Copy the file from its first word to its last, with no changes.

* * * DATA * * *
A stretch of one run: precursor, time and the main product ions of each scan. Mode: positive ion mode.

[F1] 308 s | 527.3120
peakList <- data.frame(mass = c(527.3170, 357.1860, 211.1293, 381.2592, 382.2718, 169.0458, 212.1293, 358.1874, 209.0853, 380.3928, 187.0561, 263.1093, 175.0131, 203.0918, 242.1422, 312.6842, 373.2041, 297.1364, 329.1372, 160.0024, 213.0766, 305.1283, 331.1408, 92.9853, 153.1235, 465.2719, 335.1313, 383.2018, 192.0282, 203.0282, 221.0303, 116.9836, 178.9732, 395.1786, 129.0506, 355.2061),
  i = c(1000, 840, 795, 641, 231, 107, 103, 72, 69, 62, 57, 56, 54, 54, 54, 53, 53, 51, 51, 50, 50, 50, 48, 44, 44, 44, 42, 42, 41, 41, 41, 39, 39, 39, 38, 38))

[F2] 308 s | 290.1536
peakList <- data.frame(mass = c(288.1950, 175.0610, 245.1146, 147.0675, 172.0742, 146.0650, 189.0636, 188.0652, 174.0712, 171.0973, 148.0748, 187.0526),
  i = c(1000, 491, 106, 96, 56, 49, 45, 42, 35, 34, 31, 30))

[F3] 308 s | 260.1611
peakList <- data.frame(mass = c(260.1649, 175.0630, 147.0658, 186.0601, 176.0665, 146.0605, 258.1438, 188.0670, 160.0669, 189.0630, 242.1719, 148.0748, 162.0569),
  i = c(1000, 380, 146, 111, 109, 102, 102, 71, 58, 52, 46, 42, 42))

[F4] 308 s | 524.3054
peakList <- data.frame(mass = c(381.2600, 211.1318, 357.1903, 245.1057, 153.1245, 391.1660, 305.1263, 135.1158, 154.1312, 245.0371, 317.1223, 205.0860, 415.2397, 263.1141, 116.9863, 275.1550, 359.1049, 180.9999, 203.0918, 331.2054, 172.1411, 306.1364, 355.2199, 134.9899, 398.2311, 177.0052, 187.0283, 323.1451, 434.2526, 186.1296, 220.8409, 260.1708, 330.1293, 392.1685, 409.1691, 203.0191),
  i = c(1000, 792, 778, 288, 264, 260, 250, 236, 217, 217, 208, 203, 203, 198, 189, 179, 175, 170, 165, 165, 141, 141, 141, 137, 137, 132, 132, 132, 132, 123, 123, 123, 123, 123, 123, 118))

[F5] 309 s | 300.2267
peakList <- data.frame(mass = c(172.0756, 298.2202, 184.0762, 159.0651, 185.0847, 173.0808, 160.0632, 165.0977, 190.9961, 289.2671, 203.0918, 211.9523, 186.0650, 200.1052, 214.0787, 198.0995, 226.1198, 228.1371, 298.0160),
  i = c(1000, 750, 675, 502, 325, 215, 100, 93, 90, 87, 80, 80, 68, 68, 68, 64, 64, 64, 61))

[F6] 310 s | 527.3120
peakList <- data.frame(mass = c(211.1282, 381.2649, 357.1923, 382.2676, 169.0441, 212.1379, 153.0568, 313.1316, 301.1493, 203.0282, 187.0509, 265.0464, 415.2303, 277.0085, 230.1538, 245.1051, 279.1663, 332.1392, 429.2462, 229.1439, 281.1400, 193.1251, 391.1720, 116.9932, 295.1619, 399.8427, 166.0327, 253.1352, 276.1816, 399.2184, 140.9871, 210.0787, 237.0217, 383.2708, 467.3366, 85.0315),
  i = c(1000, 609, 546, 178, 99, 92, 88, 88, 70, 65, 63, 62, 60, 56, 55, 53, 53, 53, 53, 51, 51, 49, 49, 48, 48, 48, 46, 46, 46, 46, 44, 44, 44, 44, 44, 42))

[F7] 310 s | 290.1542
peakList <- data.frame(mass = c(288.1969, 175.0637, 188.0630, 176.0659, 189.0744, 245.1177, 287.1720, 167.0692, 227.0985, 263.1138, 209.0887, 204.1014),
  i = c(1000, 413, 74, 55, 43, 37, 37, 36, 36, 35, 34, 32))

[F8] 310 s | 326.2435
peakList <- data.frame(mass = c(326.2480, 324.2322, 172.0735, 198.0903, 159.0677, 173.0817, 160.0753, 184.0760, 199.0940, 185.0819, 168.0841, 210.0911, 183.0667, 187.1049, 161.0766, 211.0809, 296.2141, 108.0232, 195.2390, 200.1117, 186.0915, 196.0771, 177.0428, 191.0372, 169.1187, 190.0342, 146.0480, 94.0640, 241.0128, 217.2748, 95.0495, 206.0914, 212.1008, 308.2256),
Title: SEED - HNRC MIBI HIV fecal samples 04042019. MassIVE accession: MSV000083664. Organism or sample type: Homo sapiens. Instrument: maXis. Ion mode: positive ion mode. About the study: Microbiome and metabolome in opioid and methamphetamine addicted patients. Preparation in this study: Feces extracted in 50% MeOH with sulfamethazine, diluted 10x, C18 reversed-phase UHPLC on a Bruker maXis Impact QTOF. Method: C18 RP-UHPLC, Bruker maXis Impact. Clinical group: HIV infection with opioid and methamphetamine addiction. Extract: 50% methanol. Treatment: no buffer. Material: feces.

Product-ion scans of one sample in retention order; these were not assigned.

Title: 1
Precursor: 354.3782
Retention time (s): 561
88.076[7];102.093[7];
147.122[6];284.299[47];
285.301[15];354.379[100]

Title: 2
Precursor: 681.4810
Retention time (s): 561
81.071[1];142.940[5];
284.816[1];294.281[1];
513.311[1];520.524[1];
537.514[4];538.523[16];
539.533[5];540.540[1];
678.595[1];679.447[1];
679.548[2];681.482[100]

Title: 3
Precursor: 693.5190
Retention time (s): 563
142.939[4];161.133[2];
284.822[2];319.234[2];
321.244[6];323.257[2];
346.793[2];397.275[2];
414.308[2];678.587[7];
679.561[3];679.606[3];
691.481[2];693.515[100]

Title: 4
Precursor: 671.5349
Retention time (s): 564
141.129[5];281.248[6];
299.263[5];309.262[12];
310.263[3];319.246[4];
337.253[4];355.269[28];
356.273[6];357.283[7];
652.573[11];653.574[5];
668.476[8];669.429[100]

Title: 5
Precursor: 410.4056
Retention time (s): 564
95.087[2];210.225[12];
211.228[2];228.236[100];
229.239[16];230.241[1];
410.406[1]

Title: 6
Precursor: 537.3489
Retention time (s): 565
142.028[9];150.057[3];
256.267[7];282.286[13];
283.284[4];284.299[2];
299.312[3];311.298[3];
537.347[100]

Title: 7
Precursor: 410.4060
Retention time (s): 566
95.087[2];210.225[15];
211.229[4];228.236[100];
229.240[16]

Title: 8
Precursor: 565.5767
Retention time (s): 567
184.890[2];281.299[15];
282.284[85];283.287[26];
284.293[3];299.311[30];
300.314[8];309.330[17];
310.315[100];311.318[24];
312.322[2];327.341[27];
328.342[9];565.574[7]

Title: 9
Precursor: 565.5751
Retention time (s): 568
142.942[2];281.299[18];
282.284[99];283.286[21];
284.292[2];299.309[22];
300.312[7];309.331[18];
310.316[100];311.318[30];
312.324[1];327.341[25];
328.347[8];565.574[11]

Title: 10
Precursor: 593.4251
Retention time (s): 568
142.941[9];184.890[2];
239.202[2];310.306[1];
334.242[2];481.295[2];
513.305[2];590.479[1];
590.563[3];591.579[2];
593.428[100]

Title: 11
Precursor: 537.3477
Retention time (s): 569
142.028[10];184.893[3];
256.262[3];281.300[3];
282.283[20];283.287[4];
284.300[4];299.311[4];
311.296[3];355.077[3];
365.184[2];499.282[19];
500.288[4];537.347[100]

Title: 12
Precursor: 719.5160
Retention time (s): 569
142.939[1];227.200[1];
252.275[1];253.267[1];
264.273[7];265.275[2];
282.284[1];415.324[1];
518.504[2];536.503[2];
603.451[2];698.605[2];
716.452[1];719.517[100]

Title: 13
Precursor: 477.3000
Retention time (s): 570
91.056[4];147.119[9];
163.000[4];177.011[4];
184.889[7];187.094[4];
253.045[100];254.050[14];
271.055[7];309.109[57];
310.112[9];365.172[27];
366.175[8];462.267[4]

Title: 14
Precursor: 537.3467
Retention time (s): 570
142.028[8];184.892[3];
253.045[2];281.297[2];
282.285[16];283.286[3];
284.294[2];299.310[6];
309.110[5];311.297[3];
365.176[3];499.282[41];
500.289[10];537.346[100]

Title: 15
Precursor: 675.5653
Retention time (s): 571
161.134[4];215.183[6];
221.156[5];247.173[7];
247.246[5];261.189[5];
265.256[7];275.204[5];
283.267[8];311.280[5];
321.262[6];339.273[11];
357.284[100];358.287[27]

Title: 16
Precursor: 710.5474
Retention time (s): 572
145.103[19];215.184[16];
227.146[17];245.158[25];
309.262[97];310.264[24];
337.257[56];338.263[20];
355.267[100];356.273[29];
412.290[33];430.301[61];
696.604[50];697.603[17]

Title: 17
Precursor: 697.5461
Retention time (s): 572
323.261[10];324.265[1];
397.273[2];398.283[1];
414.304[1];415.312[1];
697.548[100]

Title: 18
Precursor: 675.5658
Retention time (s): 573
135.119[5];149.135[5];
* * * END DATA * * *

A stretch of one run: precursor, time and the main product ions of each scan. Mode: positive ion mode.

[F1] 308 s | 527.3120
peakList <- data.frame(mass = c(527.3170, 357.1860, 211.1293, 381.2592, 382.2718, 169.0458, 212.1293, 358.1874, 209.0853, 380.3928, 187.0561, 263.1093, 175.0131, 203.0918, 242.1422, 312.6842, 373.2041, 297.1364, 329.1372, 160.0024, 213.0766, 305.1283, 331.1408, 92.9853, 153.1235, 465.2719, 335.1313, 383.2018, 192.0282, 203.0282, 221.0303, 116.9836, 178.9732, 395.1786, 129.0506, 355.2061),
  i = c(1000, 840, 795, 641, 231, 107, 103, 72, 69, 62, 57, 56, 54, 54, 54, 53, 53, 51, 51, 50, 50, 50, 48, 44, 44, 44, 42, 42, 41, 41, 41, 39, 39, 39, 38, 38))

[F2] 308 s | 290.1536
peakList <- data.frame(mass = c(288.1950, 175.0610, 245.1146, 147.0675, 172.0742, 146.0650, 189.0636, 188.0652, 174.0712, 171.0973, 148.0748, 187.0526),
  i = c(1000, 491, 106, 96, 56, 49, 45, 42, 35, 34, 31, 30))

[F3] 308 s | 260.1611
peakList <- data.frame(mass = c(260.1649, 175.0630, 147.0658, 186.0601, 176.0665, 146.0605, 258.1438, 188.0670, 160.0669, 189.0630, 242.1719, 148.0748, 162.0569),
  i = c(1000, 380, 146, 111, 109, 102, 102, 71, 58, 52, 46, 42, 42))

[F4] 308 s | 524.3054
peakList <- data.frame(mass = c(381.2600, 211.1318, 357.1903, 245.1057, 153.1245, 391.1660, 305.1263, 135.1158, 154.1312, 245.0371, 317.1223, 205.0860, 415.2397, 263.1141, 116.9863, 275.1550, 359.1049, 180.9999, 203.0918, 331.2054, 172.1411, 306.1364, 355.2199, 134.9899, 398.2311, 177.0052, 187.0283, 323.1451, 434.2526, 186.1296, 220.8409, 260.1708, 330.1293, 392.1685, 409.1691, 203.0191),
  i = c(1000, 792, 778, 288, 264, 260, 250, 236, 217, 217, 208, 203, 203, 198, 189, 179, 175, 170, 165, 165, 141, 141, 141, 137, 137, 132, 132, 132, 132, 123, 123, 123, 123, 123, 123, 118))

[F5] 309 s | 300.2267
peakList <- data.frame(mass = c(172.0756, 298.2202, 184.0762, 159.0651, 185.0847, 173.0808, 160.0632, 165.0977, 190.9961, 289.2671, 203.0918, 211.9523, 186.0650, 200.1052, 214.0787, 198.0995, 226.1198, 228.1371, 298.0160),
  i = c(1000, 750, 675, 502, 325, 215, 100, 93, 90, 87, 80, 80, 68, 68, 68, 64, 64, 64, 61))

[F6] 310 s | 527.3120
peakList <- data.frame(mass = c(211.1282, 381.2649, 357.1923, 382.2676, 169.0441, 212.1379, 153.0568, 313.1316, 301.1493, 203.0282, 187.0509, 265.0464, 415.2303, 277.0085, 230.1538, 245.1051, 279.1663, 332.1392, 429.2462, 229.1439, 281.1400, 193.1251, 391.1720, 116.9932, 295.1619, 399.8427, 166.0327, 253.1352, 276.1816, 399.2184, 140.9871, 210.0787, 237.0217, 383.2708, 467.3366, 85.0315),
  i = c(1000, 609, 546, 178, 99, 92, 88, 88, 70, 65, 63, 62, 60, 56, 55, 53, 53, 53, 53, 51, 51, 49, 49, 48, 48, 48, 46, 46, 46, 46, 44, 44, 44, 44, 44, 42))

[F7] 310 s | 290.1542
peakList <- data.frame(mass = c(288.1969, 175.0637, 188.0630, 176.0659, 189.0744, 245.1177, 287.1720, 167.0692, 227.0985, 263.1138, 209.0887, 204.1014),
  i = c(1000, 413, 74, 55, 43, 37, 37, 36, 36, 35, 34, 32))

[F8] 310 s | 326.2435
peakList <- data.frame(mass = c(326.2480, 324.2322, 172.0735, 198.0903, 159.0677, 173.0817, 160.0753, 184.0760, 199.0940, 185.0819, 168.0841, 210.0911, 183.0667, 187.1049, 161.0766, 211.0809, 296.2141, 108.0232, 195.2390, 200.1117, 186.0915, 196.0771, 177.0428, 191.0372, 169.1187, 190.0342, 146.0480, 94.0640, 241.0128, 217.2748, 95.0495, 206.0914, 212.1008, 308.2256),
Title: SEED - HNRC MIBI HIV fecal samples 04042019. MassIVE accession: MSV000083664. Organism or sample type: Homo sapiens. Instrument: maXis. Ion mode: positive ion mode. About the study: Microbiome and metabolome in opioid and methamphetamine addicted patients. Preparation in this study: Feces extracted in 50% MeOH with sulfamethazine, diluted 10x, C18 reversed-phase UHPLC on a Bruker maXis Impact QTOF. Method: C18 RP-UHPLC, Bruker maXis Impact. Clinical group: HIV infection with opioid and methamphetamine addiction. Extract: 50% methanol. Treatment: no buffer. Material: feces.

Product-ion scans of one sample in retention order; these were not assigned.

Title: 1
Precursor: 354.3782
Retention time (s): 561
88.076[7];102.093[7];
147.122[6];284.299[47];
285.301[15];354.379[100]

Title: 2
Precursor: 681.4810
Retention time (s): 561
81.071[1];142.940[5];
284.816[1];294.281[1];
513.311[1];520.524[1];
537.514[4];538.523[16];
539.533[5];540.540[1];
678.595[1];679.447[1];
679.548[2];681.482[100]

Title: 3
Precursor: 693.5190
Retention time (s): 563
142.939[4];161.133[2];
284.822[2];319.234[2];
321.244[6];323.257[2];
346.793[2];397.275[2];
414.308[2];678.587[7];
679.561[3];679.606[3];
691.481[2];693.515[100]

Title: 4
Precursor: 671.5349
Retention time (s): 564
141.129[5];281.248[6];
299.263[5];309.262[12];
310.263[3];319.246[4];
337.253[4];355.269[28];
356.273[6];357.283[7];
652.573[11];653.574[5];
668.476[8];669.429[100]

Title: 5
Precursor: 410.4056
Retention time (s): 564
95.087[2];210.225[12];
211.228[2];228.236[100];
229.239[16];230.241[1];
410.406[1]

Title: 6
Precursor: 537.3489
Retention time (s): 565
142.028[9];150.057[3];
256.267[7];282.286[13];
283.284[4];284.299[2];
299.312[3];311.298[3];
537.347[100]

Title: 7
Precursor: 410.4060
Retention time (s): 566
95.087[2];210.225[15];
211.229[4];228.236[100];
229.240[16]

Title: 8
Precursor: 565.5767
Retention time (s): 567
184.890[2];281.299[15];
282.284[85];283.287[26];
284.293[3];299.311[30];
300.314[8];309.330[17];
310.315[100];311.318[24];
312.322[2];327.341[27];
328.342[9];565.574[7]

Title: 9
Precursor: 565.5751
Retention time (s): 568
142.942[2];281.299[18];
282.284[99];283.286[21];
284.292[2];299.309[22];
300.312[7];309.331[18];
310.316[100];311.318[30];
312.324[1];327.341[25];
328.347[8];565.574[11]

Title: 10
Precursor: 593.4251
Retention time (s): 568
142.941[9];184.890[2];
239.202[2];310.306[1];
334.242[2];481.295[2];
513.305[2];590.479[1];
590.563[3];591.579[2];
593.428[100]

Title: 11
Precursor: 537.3477
Retention time (s): 569
142.028[10];184.893[3];
256.262[3];281.300[3];
282.283[20];283.287[4];
284.300[4];299.311[4];
311.296[3];355.077[3];
365.184[2];499.282[19];
500.288[4];537.347[100]

Title: 12
Precursor: 719.5160
Retention time (s): 569
142.939[1];227.200[1];
252.275[1];253.267[1];
264.273[7];265.275[2];
282.284[1];415.324[1];
518.504[2];536.503[2];
603.451[2];698.605[2];
716.452[1];719.517[100]

Title: 13
Precursor: 477.3000
Retention time (s): 570
91.056[4];147.119[9];
163.000[4];177.011[4];
184.889[7];187.094[4];
253.045[100];254.050[14];
271.055[7];309.109[57];
310.112[9];365.172[27];
366.175[8];462.267[4]

Title: 14
Precursor: 537.3467
Retention time (s): 570
142.028[8];184.892[3];
253.045[2];281.297[2];
282.285[16];283.286[3];
284.294[2];299.310[6];
309.110[5];311.297[3];
365.176[3];499.282[41];
500.289[10];537.346[100]

Title: 15
Precursor: 675.5653
Retention time (s): 571
161.134[4];215.183[6];
221.156[5];247.173[7];
247.246[5];261.189[5];
265.256[7];275.204[5];
283.267[8];311.280[5];
321.262[6];339.273[11];
357.284[100];358.287[27]

Title: 16
Precursor: 710.5474
Retention time (s): 572
145.103[19];215.184[16];
227.146[17];245.158[25];
309.262[97];310.264[24];
337.257[56];338.263[20];
355.267[100];356.273[29];
412.290[33];430.301[61];
696.604[50];697.603[17]

Title: 17
Precursor: 697.5461
Retention time (s): 572
323.261[10];324.265[1];
397.273[2];398.283[1];
414.304[1];415.312[1];
697.548[100]

Title: 18
Precursor: 675.5658
Retention time (s): 573
135.119[5];149.135[5];